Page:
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Earnings growth of 24% over 1 year hasn't been enough to translate into positive returns for Atlantic Union Bankshares (NASDAQ:AUB) shareholders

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It's normal to be annoyed when stock you own has a declining share price. But sometimes a share price fall can have more to do with market conditions than the performance of the specific business. So while the Atlantic Union Bankshares Corporation (NASDAQ:AUB) share price is down 16% in the last year, the total return to shareholders (which includes dividends) was -14%. And that total return actually beats the market decline of 16%. At least the damage isn't so bad if you look at the last three years, since the stock is down 6.2% in that time. The share price has dropped 18% in three months.

Given the past week has been tough on shareholders, let's investigate the fundamentals and see what we can learn.

View our latest analysis for Atlantic Union Bankshares

In his essay The Superinvestors of Graham-and-Doddsville Warren Buffett described how share prices do not always rationally reflect the value of a business. By comparing earnings per share (EPS) and share price changes over time, we can get a feel for how investor attitudes to a company have morphed over time.

Even though the Atlantic Union Bankshares share price is down over the year, its EPS actually improved. It could be that the share price was previously over-hyped.

The divergence between the EPS and the share price is quite notable, during the year. But we might find some different metrics explain the share price movements better.

Atlantic Union Bankshares managed to grow revenue over the last year, which is usually a real positive. Since the fundamental metrics don't readily explain the share price drop, there might be an opportunity if the market has overreacted.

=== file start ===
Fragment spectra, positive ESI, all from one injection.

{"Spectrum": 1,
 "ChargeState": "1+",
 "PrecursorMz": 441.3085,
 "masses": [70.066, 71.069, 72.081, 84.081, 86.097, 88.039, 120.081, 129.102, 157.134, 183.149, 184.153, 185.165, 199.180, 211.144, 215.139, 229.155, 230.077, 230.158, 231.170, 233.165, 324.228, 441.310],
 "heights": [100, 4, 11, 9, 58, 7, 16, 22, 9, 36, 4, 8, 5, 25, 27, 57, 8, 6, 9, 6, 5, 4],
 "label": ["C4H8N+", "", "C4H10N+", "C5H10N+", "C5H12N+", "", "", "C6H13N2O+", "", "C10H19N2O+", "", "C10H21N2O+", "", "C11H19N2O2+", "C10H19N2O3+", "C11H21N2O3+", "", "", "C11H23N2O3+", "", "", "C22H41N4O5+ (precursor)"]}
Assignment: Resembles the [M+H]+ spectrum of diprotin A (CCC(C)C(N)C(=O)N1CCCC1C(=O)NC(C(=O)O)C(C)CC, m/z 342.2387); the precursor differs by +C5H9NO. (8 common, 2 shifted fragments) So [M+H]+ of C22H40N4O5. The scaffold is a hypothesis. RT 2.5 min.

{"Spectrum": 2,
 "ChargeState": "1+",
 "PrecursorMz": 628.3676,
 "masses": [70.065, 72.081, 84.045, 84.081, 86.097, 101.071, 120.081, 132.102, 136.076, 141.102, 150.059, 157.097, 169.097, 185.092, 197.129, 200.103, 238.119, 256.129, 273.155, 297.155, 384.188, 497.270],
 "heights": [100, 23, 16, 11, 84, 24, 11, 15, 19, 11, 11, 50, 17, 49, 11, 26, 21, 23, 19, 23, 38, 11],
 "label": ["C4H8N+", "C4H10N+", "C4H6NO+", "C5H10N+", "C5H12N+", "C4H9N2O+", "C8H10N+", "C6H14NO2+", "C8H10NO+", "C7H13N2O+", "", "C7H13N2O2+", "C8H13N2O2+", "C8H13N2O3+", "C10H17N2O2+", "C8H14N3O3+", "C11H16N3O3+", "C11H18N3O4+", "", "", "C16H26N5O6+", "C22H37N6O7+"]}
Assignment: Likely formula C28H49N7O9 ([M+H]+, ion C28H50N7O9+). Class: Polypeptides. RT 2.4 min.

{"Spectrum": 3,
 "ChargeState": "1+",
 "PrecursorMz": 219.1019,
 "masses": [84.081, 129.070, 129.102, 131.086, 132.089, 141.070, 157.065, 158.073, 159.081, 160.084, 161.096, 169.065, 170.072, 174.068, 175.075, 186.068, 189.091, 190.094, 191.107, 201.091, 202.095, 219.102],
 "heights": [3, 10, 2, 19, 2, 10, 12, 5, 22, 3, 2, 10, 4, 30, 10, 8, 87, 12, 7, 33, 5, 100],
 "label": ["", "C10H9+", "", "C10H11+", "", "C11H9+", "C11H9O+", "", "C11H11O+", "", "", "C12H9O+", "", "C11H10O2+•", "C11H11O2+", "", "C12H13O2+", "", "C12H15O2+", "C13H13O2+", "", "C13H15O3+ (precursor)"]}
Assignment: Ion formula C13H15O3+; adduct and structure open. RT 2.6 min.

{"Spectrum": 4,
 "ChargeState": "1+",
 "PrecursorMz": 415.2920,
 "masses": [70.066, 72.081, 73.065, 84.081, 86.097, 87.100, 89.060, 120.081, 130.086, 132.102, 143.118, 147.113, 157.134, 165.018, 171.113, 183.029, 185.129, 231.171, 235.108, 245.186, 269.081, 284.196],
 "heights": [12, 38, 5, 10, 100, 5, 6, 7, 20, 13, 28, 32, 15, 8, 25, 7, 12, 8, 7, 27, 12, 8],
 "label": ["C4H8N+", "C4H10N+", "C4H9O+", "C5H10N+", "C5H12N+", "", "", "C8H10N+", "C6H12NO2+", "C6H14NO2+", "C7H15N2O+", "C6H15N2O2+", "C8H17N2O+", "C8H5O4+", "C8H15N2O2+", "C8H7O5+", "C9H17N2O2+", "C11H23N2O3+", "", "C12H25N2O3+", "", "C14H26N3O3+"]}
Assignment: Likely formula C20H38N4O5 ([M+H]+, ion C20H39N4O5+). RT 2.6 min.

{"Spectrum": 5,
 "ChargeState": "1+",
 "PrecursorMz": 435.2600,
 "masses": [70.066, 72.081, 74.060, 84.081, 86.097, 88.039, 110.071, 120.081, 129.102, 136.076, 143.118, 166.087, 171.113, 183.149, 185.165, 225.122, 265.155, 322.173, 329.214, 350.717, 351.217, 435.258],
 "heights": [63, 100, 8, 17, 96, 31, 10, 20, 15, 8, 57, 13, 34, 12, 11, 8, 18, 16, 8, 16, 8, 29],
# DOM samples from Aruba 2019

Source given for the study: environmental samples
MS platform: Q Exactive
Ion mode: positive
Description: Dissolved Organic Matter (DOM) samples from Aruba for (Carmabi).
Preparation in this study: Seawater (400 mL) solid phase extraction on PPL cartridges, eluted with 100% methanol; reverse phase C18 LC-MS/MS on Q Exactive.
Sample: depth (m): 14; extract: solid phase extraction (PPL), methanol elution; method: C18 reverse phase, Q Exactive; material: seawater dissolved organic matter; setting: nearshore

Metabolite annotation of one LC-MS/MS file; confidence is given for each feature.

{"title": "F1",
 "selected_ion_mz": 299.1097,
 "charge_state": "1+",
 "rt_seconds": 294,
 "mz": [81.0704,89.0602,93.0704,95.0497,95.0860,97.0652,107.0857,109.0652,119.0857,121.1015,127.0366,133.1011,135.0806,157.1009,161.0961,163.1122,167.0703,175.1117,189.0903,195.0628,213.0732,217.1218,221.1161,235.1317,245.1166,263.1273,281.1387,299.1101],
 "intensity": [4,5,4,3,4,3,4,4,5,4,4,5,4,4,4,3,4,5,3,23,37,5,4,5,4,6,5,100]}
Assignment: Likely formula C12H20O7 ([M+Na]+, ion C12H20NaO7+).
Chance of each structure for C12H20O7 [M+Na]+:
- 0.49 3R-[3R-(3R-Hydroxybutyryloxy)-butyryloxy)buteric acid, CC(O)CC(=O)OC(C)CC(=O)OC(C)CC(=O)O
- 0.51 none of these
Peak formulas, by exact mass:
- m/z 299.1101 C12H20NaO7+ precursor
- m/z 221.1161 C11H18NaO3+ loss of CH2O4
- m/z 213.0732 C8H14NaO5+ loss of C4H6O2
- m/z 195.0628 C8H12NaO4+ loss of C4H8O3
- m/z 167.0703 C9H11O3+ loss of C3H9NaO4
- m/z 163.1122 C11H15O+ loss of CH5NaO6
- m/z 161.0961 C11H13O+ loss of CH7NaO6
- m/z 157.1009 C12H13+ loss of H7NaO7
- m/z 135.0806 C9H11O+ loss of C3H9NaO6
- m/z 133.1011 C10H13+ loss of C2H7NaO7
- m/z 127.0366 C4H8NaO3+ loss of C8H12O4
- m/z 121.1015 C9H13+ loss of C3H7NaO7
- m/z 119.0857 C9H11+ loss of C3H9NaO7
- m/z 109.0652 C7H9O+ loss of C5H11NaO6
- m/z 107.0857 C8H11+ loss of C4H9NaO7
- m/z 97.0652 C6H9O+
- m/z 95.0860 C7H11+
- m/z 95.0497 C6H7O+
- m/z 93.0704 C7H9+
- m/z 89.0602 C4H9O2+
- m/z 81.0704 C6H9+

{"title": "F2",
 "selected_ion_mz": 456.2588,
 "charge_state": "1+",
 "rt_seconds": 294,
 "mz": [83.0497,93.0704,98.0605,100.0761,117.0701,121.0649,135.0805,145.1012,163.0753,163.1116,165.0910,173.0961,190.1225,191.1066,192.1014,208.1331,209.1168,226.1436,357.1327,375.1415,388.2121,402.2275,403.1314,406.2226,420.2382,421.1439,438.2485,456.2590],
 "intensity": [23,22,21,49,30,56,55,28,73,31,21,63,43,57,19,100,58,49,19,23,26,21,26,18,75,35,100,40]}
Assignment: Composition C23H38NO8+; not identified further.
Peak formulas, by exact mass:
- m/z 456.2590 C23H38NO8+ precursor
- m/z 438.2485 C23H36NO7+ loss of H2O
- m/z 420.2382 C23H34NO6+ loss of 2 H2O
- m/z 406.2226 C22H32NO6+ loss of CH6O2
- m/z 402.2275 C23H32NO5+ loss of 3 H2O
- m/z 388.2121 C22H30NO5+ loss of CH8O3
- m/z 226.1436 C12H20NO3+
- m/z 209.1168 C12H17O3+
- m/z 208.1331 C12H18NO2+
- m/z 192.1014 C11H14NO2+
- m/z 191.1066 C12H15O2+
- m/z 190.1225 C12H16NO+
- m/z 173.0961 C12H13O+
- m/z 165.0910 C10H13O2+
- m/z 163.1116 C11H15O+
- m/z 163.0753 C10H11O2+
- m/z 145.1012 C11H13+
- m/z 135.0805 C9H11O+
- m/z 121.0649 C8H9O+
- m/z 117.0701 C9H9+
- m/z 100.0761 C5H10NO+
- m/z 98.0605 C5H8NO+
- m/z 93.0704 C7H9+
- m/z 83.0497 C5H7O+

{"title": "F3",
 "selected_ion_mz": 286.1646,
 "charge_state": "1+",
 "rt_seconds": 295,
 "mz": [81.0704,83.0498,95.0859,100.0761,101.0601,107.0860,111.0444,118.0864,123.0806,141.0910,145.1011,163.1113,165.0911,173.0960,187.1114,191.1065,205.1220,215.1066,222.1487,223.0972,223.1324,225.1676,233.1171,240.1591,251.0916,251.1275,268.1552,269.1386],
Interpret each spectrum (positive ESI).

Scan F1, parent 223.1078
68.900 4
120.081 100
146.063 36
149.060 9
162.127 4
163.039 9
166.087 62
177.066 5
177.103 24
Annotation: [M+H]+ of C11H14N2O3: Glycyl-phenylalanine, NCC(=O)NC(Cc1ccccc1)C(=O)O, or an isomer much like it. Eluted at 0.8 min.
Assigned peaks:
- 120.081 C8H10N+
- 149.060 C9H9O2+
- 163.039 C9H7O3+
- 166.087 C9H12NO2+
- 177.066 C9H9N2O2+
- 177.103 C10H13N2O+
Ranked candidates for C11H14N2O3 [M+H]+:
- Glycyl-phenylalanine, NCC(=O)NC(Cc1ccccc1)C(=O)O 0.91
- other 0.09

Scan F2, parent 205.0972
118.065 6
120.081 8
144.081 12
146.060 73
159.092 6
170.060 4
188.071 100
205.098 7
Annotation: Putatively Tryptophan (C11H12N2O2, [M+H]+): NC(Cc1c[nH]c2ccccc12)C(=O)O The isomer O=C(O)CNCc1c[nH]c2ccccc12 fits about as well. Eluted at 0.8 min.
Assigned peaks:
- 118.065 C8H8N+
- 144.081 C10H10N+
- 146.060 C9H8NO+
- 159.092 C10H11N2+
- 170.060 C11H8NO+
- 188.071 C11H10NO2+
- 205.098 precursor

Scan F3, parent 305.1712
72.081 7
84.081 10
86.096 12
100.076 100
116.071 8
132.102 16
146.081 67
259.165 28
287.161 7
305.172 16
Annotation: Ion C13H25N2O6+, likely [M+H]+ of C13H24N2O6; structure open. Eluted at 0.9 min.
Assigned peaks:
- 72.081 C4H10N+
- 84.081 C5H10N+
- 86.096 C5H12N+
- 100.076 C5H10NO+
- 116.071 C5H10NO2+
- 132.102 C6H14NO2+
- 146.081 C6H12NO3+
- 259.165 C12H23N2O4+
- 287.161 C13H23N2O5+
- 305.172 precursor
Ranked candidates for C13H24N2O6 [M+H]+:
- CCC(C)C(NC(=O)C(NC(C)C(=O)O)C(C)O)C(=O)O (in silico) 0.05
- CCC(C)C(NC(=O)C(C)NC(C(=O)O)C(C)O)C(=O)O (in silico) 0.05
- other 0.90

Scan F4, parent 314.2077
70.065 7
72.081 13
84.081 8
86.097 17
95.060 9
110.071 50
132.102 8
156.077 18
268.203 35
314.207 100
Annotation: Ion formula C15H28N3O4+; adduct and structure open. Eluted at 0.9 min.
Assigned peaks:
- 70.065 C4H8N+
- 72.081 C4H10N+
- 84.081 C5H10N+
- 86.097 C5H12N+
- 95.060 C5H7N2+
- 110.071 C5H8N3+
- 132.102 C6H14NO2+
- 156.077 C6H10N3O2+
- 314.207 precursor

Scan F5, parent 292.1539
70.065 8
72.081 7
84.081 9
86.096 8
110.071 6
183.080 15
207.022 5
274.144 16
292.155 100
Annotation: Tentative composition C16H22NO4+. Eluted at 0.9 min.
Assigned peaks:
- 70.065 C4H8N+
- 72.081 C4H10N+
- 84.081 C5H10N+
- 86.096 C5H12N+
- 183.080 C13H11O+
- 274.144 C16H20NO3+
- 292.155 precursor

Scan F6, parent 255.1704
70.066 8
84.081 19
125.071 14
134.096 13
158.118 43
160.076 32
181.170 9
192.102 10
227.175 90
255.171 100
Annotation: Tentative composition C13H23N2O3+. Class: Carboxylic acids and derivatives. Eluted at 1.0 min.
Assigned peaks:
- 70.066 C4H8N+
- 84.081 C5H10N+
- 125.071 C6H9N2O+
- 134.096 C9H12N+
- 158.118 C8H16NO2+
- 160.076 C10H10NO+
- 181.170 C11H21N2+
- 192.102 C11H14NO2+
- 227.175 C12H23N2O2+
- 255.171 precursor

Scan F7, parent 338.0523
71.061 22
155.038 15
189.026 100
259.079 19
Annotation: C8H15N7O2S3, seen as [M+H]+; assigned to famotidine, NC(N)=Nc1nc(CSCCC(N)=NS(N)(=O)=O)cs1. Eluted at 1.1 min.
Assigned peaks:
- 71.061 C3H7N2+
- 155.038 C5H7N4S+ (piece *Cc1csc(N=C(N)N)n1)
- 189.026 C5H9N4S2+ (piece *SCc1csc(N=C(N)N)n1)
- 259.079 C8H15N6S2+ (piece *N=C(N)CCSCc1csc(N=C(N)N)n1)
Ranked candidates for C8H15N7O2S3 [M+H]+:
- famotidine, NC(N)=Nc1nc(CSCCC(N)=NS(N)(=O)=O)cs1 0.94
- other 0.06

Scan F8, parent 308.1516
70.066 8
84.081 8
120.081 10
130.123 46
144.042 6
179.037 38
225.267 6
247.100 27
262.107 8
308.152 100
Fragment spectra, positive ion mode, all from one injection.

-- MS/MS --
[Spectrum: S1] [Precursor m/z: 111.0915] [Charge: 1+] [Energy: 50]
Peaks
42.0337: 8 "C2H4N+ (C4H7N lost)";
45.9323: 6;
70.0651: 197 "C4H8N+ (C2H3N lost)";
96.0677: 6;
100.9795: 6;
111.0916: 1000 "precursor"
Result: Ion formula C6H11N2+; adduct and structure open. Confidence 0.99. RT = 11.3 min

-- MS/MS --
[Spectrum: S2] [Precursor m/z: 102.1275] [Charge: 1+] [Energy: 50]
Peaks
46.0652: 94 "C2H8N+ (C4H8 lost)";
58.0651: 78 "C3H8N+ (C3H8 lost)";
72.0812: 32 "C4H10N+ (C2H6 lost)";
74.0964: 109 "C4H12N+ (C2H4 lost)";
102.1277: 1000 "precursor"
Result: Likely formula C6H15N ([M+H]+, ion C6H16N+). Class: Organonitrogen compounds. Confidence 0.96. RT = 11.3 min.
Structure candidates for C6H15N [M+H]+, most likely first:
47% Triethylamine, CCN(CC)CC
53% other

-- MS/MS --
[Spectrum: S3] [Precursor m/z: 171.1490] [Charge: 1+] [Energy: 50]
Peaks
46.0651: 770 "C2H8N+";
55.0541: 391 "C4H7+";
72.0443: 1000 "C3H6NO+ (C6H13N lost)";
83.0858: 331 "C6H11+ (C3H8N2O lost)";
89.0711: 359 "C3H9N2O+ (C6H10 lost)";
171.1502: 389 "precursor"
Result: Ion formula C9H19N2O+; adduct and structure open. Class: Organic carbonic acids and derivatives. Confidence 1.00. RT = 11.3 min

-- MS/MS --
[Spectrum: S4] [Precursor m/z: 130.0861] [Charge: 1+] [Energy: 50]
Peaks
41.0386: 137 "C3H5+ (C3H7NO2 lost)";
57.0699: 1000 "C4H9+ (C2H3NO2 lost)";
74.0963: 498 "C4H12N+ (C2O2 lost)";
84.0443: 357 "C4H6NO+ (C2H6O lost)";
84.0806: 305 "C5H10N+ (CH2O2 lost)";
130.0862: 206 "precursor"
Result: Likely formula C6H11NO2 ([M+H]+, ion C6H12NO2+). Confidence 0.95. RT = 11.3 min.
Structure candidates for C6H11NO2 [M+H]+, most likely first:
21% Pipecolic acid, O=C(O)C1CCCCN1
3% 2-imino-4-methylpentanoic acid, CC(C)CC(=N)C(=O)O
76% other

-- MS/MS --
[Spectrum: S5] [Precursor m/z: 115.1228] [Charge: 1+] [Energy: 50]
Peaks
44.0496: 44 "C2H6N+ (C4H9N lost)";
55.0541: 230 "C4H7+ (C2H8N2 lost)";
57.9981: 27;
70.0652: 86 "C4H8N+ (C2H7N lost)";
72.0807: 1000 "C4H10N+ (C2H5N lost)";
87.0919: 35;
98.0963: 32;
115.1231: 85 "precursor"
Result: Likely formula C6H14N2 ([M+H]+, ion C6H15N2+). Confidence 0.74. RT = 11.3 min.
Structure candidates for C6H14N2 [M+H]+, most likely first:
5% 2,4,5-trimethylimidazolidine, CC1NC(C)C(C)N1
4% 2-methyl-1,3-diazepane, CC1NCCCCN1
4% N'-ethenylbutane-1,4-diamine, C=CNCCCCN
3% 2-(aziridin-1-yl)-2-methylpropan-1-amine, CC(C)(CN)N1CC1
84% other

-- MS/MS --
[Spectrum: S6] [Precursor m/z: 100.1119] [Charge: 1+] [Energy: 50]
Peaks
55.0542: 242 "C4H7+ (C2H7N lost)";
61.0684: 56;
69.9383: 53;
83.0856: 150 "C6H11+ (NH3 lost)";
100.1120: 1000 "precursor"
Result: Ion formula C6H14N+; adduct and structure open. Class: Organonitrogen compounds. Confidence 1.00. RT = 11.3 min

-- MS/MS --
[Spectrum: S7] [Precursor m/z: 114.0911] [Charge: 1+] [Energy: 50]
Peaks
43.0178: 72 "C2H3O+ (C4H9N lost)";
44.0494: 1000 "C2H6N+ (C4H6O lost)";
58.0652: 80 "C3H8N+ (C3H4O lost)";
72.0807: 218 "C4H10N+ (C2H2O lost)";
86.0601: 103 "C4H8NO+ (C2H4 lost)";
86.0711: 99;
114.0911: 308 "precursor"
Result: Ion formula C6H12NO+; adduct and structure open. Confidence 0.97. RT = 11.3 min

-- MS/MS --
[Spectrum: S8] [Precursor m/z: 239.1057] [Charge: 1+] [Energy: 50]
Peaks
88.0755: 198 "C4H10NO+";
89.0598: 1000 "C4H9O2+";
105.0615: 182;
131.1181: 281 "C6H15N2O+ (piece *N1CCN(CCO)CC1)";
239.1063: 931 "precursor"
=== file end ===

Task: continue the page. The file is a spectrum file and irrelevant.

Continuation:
The graphic below depicts how earnings and revenue have changed over time (unveil the exact values by clicking on the image).

earnings-and-revenue-growth
earnings-and-revenue-growth

It's probably worth noting that the CEO is paid less than the median at similar sized companies. It's always worth keeping an eye on CEO pay, but a more important question is whether the company will grow earnings throughout the years. This free report showing analyst forecasts should help you form a view on Atlantic Union Bankshares

What About Dividends?

When looking at investment returns, it is important to consider the difference between total shareholder return (TSR) and share price return. The TSR incorporates the value of any spin-offs or discounted capital raisings, along with any dividends, based on the assumption that the dividends are reinvested. Arguably, the TSR gives a more comprehensive picture of the return generated by a stock. We note that for Atlantic Union Bankshares the TSR over the last 1 year was -14%, which is better than the share price return mentioned above. The dividends paid by the company have thusly boosted the total shareholder return.

A Different Perspective

Although it hurts that Atlantic Union Bankshares returned a loss of 14% in the last twelve months, the broader market was actually worse, returning a loss of 16%. Of course, the long term returns are far more important and the good news is that over five years, the stock has returned 1.5% for each year. It could be that the business is just facing some short term problems, but shareholders should keep a close eye on the fundamentals. Most investors take the time to check the data on insider transactions. You can click here to see if insiders have been buying or selling.

But note: Atlantic Union Bankshares may not be the best stock to buy. So take a peek at this free list of interesting companies with past earnings growth (and further growth forecast).

Please note, the market returns quoted in this article reflect the market weighted average returns of stocks that currently trade on US exchanges.

Have feedback on this article? Concerned about the content? Get in touch with us directly. Alternatively, email editorial-team (at) simplywallst.com.

This article by Simply Wall St is general in nature. We provide commentary based on historical data and analyst forecasts only using an unbiased methodology and our articles are not intended to be financial advice. It does not constitute a recommendation to buy or sell any stock, and does not take account of your objectives, or your financial situation. We aim to bring you long-term focused analysis driven by fundamental data. Note that our analysis may not factor in the latest price-sensitive company announcements or qualitative material. Simply Wall St has no position in any stocks mentioned.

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